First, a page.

According to government research, the persons who engaged in targeted school violence were not “invisible”. Nearly all the individuals studied engaged in behaviors that caused concern to at least one person, usually an older contact and most concerned at least three persons. The persons with the most intimate contact with students are usually faculty, fellow students and counselors. They can be the best resource the College has in identifying a crisis before it occurs. The President has reactivated the College’s Crisis Response Team Committee. The Committee’s job is to develop a manual for policy and procedures in dealing with students in crisis. A student in crisis will include but not be limited to:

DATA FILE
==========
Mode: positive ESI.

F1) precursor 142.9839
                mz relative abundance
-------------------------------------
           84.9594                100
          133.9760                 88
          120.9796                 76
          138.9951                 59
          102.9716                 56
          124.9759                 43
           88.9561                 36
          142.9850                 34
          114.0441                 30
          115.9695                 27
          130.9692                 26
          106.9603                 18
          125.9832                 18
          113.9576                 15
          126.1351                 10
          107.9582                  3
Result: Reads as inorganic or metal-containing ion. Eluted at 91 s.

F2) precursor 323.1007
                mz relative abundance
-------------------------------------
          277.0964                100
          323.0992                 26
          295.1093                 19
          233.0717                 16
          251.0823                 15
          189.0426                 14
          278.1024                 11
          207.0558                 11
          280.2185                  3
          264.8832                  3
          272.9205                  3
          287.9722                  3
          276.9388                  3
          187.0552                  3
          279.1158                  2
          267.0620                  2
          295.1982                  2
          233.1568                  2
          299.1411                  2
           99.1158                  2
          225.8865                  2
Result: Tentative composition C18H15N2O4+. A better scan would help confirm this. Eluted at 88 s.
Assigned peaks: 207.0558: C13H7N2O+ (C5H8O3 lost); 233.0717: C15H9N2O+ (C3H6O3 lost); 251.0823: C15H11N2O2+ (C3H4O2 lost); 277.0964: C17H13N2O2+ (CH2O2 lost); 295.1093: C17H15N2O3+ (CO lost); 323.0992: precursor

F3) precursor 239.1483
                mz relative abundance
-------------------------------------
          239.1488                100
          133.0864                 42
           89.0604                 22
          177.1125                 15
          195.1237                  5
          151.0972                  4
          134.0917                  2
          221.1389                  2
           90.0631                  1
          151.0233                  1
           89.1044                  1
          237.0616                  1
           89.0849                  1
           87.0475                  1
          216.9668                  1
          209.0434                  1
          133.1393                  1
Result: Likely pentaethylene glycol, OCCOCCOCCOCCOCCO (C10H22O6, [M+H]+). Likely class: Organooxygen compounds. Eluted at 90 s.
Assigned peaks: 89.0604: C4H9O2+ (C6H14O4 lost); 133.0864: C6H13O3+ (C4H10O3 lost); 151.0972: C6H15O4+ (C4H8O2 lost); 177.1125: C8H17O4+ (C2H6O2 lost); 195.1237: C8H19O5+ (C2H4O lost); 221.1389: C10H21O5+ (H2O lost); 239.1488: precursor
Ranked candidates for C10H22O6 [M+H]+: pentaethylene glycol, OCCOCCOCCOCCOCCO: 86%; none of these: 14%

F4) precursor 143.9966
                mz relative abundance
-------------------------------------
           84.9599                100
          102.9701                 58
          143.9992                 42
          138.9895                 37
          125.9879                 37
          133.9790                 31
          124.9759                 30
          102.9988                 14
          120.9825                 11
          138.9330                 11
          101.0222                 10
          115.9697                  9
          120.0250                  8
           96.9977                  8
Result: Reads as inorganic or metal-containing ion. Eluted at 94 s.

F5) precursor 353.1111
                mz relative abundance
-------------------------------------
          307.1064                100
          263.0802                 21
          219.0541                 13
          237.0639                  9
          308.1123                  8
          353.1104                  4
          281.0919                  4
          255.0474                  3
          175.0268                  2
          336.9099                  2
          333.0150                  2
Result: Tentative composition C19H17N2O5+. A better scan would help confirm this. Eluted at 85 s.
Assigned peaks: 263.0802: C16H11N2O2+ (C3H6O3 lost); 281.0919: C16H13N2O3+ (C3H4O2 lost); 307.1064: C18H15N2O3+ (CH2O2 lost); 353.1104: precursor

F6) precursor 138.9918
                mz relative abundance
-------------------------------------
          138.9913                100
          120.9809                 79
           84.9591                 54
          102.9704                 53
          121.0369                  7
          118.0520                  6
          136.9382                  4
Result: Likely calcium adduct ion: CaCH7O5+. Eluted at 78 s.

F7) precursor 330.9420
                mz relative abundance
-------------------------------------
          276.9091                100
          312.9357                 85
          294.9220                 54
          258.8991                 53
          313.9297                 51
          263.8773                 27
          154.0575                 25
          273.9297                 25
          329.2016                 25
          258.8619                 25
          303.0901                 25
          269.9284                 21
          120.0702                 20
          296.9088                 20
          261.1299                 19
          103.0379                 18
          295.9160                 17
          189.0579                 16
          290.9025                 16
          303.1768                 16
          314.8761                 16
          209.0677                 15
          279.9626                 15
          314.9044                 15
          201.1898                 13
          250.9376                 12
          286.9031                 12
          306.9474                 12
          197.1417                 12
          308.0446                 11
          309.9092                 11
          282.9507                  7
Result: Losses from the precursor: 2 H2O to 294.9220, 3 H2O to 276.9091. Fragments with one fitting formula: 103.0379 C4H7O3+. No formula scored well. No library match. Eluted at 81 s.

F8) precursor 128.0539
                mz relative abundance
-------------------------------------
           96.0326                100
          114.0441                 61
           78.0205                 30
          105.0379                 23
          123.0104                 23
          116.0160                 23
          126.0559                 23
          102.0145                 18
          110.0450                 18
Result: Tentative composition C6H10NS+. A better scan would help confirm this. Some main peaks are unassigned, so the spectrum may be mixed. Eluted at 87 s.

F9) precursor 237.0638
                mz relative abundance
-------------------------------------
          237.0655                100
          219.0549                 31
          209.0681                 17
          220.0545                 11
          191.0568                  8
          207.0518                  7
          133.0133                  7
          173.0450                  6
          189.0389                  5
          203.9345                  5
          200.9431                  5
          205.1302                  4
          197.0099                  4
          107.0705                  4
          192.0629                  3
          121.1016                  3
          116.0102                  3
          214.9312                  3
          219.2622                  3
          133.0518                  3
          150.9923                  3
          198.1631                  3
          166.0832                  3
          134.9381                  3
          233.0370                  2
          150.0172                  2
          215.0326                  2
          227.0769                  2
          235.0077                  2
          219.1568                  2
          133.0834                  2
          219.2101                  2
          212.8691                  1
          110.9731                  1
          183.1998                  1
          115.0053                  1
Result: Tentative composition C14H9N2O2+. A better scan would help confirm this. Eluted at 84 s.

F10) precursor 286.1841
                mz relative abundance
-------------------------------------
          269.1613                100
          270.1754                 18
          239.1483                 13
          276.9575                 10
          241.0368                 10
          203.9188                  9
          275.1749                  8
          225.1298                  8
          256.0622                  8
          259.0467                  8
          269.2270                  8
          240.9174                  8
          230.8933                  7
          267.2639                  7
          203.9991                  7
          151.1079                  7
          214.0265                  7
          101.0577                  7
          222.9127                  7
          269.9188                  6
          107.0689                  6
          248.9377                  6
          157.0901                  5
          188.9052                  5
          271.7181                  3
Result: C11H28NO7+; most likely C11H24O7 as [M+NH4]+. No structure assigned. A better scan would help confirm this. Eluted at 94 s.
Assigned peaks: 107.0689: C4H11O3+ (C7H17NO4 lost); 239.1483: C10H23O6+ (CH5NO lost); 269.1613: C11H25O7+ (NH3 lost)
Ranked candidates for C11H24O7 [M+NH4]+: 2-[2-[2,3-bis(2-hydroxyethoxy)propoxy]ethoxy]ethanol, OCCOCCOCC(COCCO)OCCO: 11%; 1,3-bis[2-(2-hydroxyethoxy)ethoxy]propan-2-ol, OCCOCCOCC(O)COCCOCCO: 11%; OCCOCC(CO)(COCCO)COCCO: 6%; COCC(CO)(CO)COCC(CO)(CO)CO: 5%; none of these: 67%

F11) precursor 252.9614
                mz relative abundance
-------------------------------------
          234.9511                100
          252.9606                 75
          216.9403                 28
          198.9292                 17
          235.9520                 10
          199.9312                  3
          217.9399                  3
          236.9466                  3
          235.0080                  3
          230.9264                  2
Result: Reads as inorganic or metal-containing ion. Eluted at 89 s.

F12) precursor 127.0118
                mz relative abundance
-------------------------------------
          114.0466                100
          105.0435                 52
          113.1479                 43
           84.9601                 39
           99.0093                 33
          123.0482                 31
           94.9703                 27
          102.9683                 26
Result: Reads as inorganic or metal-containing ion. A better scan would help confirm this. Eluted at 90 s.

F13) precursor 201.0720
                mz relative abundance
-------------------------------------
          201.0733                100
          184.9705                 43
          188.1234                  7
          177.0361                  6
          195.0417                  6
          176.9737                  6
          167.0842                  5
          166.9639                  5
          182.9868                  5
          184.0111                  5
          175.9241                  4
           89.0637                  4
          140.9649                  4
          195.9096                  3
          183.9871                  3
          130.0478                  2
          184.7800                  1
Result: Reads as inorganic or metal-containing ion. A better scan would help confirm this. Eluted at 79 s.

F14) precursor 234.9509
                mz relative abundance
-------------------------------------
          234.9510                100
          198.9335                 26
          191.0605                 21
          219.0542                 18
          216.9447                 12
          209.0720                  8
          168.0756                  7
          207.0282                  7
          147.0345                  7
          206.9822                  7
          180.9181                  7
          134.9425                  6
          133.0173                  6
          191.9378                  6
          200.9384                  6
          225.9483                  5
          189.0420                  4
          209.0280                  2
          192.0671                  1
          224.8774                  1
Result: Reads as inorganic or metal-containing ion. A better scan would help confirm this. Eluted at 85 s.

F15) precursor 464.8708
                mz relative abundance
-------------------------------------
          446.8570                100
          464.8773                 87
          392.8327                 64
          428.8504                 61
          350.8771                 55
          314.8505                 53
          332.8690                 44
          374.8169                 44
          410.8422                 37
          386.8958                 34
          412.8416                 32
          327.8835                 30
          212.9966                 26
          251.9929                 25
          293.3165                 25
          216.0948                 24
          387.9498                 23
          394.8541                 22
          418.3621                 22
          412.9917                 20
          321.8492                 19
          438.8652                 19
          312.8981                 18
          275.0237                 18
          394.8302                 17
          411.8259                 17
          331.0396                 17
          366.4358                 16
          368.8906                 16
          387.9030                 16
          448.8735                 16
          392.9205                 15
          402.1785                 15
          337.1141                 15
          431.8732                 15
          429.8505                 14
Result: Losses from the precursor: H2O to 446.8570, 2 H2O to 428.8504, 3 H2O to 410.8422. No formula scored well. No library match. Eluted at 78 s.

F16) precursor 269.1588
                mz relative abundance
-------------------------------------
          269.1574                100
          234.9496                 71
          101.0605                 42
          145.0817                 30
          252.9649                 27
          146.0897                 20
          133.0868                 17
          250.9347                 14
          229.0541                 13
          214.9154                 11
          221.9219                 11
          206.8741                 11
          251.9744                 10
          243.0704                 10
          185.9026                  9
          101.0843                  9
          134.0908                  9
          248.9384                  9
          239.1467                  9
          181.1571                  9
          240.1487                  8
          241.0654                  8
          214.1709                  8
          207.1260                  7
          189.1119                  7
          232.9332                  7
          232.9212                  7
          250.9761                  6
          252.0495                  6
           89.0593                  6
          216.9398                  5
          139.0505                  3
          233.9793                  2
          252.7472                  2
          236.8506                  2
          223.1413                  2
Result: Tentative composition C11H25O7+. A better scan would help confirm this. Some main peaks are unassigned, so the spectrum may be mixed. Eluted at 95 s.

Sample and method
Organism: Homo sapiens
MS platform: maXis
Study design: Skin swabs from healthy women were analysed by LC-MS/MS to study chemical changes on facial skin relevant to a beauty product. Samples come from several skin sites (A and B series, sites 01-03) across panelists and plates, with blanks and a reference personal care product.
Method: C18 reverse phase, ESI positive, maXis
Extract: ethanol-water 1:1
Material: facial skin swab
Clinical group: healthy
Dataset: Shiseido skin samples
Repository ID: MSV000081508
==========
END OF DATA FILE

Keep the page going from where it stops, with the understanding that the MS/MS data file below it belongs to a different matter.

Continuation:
- A student who presents an actual or potential danger to self and/or others.
- A student whose behavior disrupts the academic integrity of a classroom learning environment and/or college community.
- A student undergoing a severe emotional distress such as psychosis, trauma, and other mental health concerns.
- A student subject to domestic violence-related issues.
- A student who requires emergency medical attention.
The Committee is comprised of members of the college community representing diverse disciplines concentrating on those who have the most frequent contact with students or student related problems. A senior administrator chairs the committee.